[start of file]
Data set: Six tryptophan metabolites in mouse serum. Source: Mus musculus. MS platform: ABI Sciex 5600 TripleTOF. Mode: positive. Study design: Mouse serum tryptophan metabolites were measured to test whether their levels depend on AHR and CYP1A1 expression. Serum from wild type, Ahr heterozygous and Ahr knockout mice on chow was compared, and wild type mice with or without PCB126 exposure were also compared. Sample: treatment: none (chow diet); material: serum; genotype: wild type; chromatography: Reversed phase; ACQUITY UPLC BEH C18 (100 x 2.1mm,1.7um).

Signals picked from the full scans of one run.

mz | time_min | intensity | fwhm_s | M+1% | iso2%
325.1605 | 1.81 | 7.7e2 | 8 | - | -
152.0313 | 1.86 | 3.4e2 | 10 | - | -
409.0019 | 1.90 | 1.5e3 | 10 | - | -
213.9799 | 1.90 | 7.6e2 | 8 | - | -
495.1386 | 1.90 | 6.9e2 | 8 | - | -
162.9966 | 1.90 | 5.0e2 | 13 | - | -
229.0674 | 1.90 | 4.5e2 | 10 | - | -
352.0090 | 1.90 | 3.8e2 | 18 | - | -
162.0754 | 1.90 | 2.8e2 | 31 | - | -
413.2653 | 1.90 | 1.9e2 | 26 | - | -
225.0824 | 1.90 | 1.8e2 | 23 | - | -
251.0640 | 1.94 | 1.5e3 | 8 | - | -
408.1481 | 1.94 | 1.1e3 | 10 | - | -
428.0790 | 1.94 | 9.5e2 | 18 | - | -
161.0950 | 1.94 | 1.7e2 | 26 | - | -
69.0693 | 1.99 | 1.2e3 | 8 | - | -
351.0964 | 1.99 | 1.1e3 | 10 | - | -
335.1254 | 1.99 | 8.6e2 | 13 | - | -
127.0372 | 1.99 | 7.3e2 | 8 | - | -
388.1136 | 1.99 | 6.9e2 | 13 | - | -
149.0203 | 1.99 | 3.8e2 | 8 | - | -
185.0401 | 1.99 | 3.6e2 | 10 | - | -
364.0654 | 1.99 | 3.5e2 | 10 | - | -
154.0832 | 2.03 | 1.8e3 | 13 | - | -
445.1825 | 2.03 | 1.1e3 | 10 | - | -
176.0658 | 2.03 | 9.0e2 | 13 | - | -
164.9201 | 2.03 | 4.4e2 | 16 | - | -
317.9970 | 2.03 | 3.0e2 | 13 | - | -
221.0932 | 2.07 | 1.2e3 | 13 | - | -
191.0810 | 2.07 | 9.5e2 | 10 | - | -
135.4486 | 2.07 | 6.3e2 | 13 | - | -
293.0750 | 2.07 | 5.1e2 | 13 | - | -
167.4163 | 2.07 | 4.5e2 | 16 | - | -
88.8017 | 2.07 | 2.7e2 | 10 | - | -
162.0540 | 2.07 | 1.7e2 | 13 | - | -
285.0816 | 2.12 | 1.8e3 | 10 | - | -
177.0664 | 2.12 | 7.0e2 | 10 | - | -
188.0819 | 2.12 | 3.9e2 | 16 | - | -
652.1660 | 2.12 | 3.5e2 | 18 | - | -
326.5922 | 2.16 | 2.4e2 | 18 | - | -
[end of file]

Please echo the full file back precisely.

Data set: Six tryptophan metabolites in mouse serum. Source: Mus musculus. MS platform: ABI Sciex 5600 TripleTOF. Mode: positive. Study design: Mouse serum tryptophan metabolites were measured to test whether their levels depend on AHR and CYP1A1 expression. Serum from wild type, Ahr heterozygous and Ahr knockout mice on chow was compared, and wild type mice with or without PCB126 exposure were also compared. Sample: treatment: none (chow diet); material: serum; genotype: wild type; chromatography: Reversed phase; ACQUITY UPLC BEH C18 (100 x 2.1mm,1.7um).

Signals picked from the full scans of one run.

mz | time_min | intensity | fwhm_s | M+1% | iso2%
325.1605 | 1.81 | 7.7e2 | 8 | - | -
152.0313 | 1.86 | 3.4e2 | 10 | - | -
409.0019 | 1.90 | 1.5e3 | 10 | - | -
213.9799 | 1.90 | 7.6e2 | 8 | - | -
495.1386 | 1.90 | 6.9e2 | 8 | - | -
162.9966 | 1.90 | 5.0e2 | 13 | - | -
229.0674 | 1.90 | 4.5e2 | 10 | - | -
352.0090 | 1.90 | 3.8e2 | 18 | - | -
162.0754 | 1.90 | 2.8e2 | 31 | - | -
413.2653 | 1.90 | 1.9e2 | 26 | - | -
225.0824 | 1.90 | 1.8e2 | 23 | - | -
251.0640 | 1.94 | 1.5e3 | 8 | - | -
408.1481 | 1.94 | 1.1e3 | 10 | - | -
428.0790 | 1.94 | 9.5e2 | 18 | - | -
161.0950 | 1.94 | 1.7e2 | 26 | - | -
69.0693 | 1.99 | 1.2e3 | 8 | - | -
351.0964 | 1.99 | 1.1e3 | 10 | - | -
335.1254 | 1.99 | 8.6e2 | 13 | - | -
127.0372 | 1.99 | 7.3e2 | 8 | - | -
388.1136 | 1.99 | 6.9e2 | 13 | - | -
149.0203 | 1.99 | 3.8e2 | 8 | - | -
185.0401 | 1.99 | 3.6e2 | 10 | - | -
364.0654 | 1.99 | 3.5e2 | 10 | - | -
154.0832 | 2.03 | 1.8e3 | 13 | - | -
445.1825 | 2.03 | 1.1e3 | 10 | - | -
176.0658 | 2.03 | 9.0e2 | 13 | - | -
164.9201 | 2.03 | 4.4e2 | 16 | - | -
317.9970 | 2.03 | 3.0e2 | 13 | - | -
221.0932 | 2.07 | 1.2e3 | 13 | - | -
191.0810 | 2.07 | 9.5e2 | 10 | - | -
135.4486 | 2.07 | 6.3e2 | 13 | - | -
293.0750 | 2.07 | 5.1e2 | 13 | - | -
167.4163 | 2.07 | 4.5e2 | 16 | - | -
88.8017 | 2.07 | 2.7e2 | 10 | - | -
162.0540 | 2.07 | 1.7e2 | 13 | - | -
285.0816 | 2.12 | 1.8e3 | 10 | - | -
177.0664 | 2.12 | 7.0e2 | 10 | - | -
188.0819 | 2.12 | 3.9e2 | 16 | - | -
652.1660 | 2.12 | 3.5e2 | 18 | - | -
326.5922 | 2.16 | 2.4e2 | 18 | - | -